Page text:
A faded television actor and his stunt double strive to achieve fame and success in the film industry during the final years of Hollywood's Golden Age in 1969 Los Angeles.
"It’s hardly surprising that this, perhaps the most “Tarantino-esque” of all Quentin Tarantino’s movies to date, is a love letter to Hollywood. Who has been more vocal about his passion for the movies, in all their glorious (and inglourious) variety, than Tarantino? And who has been more promiscuous with his affections, flirting with everything from grindhouse and exploitation flicks to martial arts, westerns and second world war adventures? But cinema is a notoriously fickle mistress."
"There is a lot of love in “Once Upon a Time … in Hollywood,” and quite a bit to enjoy. The screen is crowded with signs of Quentin Tarantino’s well-established ardor — for the movies and television shows of the decades after World War II; for the vernacular architecture, commercial signage and famous restaurants of Los Angeles; for the female foot and the male jawline; for vintage clothes and cars and cigarettes."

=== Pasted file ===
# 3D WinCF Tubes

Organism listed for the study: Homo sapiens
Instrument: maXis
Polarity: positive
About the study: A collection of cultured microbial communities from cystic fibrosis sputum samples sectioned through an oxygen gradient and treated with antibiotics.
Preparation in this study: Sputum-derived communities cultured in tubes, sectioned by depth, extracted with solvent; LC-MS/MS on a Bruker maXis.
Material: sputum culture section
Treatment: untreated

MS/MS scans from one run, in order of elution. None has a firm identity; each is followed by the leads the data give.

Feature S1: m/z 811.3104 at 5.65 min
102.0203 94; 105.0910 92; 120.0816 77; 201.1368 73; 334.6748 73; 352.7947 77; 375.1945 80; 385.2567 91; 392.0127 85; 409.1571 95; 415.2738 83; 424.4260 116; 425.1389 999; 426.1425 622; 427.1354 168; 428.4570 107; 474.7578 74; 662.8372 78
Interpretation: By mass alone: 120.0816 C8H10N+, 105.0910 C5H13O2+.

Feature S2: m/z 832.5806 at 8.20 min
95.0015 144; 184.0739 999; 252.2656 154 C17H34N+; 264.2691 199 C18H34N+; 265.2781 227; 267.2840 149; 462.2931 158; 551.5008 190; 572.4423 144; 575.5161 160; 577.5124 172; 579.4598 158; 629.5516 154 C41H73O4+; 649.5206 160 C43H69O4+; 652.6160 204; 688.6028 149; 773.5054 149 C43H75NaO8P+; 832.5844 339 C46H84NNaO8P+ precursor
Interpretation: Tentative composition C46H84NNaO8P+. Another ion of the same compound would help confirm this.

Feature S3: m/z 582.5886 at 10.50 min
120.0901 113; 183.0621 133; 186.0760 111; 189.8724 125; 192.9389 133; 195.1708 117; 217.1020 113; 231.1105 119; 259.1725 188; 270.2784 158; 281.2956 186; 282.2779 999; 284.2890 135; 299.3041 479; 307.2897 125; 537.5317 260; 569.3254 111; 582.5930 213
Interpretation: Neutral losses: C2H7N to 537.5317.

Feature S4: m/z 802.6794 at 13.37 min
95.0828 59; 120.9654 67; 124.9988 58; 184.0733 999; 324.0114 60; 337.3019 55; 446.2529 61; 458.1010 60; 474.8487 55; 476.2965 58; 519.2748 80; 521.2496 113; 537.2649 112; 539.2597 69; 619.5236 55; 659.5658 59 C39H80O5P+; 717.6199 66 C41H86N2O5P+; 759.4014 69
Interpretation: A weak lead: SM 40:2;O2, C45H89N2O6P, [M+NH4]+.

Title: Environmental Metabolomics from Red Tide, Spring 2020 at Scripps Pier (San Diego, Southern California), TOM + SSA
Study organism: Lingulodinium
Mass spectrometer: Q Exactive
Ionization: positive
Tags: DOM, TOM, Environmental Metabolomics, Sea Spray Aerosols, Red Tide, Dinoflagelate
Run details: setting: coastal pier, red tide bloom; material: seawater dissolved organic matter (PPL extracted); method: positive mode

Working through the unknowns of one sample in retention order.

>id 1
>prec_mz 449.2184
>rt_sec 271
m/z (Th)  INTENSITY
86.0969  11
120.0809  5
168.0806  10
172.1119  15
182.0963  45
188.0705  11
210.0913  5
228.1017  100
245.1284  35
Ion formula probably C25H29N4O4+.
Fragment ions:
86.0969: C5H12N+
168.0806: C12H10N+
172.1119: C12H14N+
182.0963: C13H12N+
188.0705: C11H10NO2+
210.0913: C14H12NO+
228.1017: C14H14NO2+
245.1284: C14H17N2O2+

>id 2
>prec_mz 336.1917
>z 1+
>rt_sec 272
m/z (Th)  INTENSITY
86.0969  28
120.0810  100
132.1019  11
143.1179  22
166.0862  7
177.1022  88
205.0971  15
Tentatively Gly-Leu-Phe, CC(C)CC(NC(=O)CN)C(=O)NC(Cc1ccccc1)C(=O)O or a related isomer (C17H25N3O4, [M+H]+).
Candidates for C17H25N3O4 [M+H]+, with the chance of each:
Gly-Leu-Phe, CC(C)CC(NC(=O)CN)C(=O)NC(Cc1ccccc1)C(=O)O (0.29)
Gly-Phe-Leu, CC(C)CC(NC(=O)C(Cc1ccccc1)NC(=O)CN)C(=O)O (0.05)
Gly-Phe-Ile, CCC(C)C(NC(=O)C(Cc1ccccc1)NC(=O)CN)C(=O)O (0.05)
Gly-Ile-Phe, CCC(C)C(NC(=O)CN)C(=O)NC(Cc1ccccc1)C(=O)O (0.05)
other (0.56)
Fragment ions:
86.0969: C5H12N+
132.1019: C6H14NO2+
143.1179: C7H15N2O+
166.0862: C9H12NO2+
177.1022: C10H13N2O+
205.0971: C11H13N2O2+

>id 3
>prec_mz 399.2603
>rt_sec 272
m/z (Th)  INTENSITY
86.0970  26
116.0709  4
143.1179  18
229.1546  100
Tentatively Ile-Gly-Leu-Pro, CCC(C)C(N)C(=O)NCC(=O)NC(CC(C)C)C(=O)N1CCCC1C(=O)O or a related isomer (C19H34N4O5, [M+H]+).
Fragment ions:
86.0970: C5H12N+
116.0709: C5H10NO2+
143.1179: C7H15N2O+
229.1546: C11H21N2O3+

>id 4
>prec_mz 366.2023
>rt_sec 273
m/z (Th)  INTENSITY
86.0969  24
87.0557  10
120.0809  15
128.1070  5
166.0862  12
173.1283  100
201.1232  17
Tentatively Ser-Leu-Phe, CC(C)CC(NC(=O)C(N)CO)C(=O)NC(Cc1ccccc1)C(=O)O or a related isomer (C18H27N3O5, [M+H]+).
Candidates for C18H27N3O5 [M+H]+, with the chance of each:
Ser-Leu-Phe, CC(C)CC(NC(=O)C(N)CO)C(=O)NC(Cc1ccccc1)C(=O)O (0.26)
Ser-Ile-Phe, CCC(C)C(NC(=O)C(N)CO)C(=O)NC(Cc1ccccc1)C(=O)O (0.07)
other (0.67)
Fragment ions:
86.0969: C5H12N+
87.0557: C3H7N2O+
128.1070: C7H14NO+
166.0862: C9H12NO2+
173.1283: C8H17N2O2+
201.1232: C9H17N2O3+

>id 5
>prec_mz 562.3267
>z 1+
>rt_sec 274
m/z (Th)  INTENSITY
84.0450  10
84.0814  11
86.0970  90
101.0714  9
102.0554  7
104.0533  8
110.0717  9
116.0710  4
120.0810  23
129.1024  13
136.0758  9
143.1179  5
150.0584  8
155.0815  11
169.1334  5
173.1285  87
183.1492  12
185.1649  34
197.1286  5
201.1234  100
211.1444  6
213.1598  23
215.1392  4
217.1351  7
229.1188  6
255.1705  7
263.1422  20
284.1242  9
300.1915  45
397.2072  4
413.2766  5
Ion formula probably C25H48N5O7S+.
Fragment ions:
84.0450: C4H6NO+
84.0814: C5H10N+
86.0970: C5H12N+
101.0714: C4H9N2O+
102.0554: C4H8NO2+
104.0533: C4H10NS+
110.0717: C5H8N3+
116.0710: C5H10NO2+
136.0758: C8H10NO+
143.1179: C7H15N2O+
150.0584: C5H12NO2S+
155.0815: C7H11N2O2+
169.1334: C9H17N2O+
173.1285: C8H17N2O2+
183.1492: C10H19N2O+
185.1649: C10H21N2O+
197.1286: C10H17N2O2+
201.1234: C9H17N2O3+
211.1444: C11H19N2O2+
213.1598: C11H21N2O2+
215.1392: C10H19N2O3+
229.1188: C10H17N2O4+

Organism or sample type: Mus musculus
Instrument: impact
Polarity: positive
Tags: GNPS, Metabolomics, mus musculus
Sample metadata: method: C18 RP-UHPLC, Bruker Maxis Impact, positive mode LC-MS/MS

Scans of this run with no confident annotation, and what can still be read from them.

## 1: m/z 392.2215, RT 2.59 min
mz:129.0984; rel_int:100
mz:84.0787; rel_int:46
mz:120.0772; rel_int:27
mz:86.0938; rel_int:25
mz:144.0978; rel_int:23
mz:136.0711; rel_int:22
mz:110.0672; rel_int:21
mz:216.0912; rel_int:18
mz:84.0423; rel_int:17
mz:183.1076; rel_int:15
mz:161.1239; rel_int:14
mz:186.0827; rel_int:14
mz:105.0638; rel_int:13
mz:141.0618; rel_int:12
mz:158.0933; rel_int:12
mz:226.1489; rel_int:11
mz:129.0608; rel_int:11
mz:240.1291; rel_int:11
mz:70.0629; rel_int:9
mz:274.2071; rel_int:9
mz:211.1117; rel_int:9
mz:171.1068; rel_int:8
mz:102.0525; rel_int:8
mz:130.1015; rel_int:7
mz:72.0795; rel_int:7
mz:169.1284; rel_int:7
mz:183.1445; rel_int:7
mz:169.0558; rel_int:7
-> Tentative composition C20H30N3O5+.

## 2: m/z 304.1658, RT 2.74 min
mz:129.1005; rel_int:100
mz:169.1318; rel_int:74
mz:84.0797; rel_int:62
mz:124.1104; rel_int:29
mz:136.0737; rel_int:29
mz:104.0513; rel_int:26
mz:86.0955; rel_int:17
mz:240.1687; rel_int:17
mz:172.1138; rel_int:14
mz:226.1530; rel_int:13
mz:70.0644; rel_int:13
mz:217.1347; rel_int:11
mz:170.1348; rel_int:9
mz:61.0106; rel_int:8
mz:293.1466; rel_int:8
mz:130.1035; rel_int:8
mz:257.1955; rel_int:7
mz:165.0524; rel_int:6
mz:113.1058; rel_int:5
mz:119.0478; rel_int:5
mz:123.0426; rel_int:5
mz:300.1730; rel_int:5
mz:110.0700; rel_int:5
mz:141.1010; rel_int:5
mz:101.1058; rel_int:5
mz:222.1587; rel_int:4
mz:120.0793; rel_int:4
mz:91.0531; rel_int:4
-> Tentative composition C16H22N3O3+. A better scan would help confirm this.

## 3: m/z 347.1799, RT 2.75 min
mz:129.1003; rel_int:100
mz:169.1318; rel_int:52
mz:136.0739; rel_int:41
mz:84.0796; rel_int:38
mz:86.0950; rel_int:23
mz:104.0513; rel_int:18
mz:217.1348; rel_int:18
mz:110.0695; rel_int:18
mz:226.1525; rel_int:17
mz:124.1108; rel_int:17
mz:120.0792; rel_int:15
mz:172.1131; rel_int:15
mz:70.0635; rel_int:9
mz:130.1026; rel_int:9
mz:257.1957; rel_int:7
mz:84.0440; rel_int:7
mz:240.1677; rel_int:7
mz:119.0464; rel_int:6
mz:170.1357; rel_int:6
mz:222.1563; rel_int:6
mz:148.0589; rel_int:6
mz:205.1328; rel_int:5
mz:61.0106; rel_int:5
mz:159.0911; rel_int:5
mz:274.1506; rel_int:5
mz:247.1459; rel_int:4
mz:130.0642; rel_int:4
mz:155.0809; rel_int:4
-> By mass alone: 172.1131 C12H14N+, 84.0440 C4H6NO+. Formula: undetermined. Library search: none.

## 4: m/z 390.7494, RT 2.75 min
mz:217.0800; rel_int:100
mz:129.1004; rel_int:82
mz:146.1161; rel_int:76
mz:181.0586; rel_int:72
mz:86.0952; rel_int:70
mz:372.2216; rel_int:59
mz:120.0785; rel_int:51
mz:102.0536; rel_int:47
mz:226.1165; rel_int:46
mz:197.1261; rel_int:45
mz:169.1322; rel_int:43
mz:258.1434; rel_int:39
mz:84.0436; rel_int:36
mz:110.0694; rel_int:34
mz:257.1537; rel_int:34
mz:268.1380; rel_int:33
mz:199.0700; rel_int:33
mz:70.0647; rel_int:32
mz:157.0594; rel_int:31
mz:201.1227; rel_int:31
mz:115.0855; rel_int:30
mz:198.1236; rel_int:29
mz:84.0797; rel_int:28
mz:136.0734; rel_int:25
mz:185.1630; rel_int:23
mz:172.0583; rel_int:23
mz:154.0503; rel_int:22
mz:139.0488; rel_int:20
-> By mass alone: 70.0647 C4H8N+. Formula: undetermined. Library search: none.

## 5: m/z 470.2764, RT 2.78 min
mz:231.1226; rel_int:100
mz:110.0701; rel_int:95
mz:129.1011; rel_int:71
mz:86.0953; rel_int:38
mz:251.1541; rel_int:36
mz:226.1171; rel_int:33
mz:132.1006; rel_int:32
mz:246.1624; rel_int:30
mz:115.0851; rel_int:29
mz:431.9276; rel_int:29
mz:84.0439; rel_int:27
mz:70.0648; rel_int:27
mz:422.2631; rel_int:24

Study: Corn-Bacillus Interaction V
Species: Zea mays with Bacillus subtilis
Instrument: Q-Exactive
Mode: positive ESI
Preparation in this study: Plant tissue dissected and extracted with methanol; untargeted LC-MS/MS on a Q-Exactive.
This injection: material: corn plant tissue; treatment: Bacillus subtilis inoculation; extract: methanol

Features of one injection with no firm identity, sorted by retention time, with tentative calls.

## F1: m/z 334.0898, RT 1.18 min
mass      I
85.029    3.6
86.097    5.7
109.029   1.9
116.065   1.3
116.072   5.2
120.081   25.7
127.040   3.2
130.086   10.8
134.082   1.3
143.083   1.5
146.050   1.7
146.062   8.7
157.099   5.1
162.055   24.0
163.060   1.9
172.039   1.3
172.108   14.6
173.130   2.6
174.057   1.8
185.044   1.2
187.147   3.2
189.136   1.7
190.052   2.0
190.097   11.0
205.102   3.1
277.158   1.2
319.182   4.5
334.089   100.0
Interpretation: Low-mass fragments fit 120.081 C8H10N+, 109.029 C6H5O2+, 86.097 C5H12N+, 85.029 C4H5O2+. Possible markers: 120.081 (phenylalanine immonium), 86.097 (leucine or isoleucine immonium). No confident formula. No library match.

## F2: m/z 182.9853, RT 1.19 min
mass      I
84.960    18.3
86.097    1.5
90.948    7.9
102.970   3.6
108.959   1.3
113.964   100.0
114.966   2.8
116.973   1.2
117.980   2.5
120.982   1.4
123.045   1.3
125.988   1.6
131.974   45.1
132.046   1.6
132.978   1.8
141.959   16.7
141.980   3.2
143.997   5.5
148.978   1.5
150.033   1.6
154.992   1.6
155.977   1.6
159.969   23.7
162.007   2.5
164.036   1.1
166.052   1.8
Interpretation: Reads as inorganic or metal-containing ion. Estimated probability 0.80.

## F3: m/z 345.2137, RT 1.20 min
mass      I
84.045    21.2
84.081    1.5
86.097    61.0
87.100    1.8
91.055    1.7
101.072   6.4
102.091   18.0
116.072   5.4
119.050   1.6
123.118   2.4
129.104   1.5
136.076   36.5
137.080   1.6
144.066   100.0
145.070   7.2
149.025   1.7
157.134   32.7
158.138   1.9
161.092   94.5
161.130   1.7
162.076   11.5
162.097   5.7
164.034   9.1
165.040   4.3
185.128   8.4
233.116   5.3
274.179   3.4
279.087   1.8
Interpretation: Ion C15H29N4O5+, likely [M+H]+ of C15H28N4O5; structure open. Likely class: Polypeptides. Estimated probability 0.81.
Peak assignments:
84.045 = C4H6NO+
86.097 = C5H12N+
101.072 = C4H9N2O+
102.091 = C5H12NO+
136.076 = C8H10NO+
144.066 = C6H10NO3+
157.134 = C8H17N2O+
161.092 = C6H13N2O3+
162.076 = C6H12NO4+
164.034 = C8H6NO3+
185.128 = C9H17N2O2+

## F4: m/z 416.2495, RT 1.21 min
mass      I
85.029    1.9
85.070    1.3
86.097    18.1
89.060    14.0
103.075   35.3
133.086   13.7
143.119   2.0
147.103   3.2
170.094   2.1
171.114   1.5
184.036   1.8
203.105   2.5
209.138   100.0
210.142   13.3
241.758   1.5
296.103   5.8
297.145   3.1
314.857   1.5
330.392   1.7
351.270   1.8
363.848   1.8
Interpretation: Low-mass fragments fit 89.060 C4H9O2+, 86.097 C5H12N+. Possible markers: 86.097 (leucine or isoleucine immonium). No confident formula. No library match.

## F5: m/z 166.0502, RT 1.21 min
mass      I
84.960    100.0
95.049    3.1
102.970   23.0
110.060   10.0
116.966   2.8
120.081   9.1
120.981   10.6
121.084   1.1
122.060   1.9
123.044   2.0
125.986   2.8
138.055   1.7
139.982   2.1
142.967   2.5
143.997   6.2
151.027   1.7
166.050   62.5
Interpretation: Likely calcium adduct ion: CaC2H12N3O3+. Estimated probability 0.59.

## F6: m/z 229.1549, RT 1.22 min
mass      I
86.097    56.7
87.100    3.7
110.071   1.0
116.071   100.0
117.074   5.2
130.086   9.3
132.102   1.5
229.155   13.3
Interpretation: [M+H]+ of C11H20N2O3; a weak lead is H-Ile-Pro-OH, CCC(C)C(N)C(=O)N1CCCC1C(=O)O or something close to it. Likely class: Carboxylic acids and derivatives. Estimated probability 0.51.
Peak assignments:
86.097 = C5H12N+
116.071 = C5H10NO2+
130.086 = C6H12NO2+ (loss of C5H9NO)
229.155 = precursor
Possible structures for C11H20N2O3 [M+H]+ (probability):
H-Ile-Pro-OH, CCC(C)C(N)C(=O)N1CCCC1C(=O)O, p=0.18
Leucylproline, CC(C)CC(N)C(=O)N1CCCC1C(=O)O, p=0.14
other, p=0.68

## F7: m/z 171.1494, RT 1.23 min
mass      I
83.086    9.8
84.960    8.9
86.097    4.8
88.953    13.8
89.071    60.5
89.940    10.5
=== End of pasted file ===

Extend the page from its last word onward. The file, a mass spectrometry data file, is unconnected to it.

"In the hard-bop jazz of the 1950s, at least one session that was deemed unusually esoteric by its artists got the LP title “For Musicians Only.” There’s a subset of contemporary art film that could be categorized “For Cinephiles Only."
"Quentin Tarantino’s exploitation black-comedy thriller Once Upon a Time … in Hollywood finds a pulp-fictionally redemptive take on the Manson nightmare in late-60s California: a B-movie loser’s state of grace.It’s shocking, gripping, dazzlingly shot in the celluloid-primary colours of sky blue and sunset gold: colours with the warmth that Mama Cass sang about."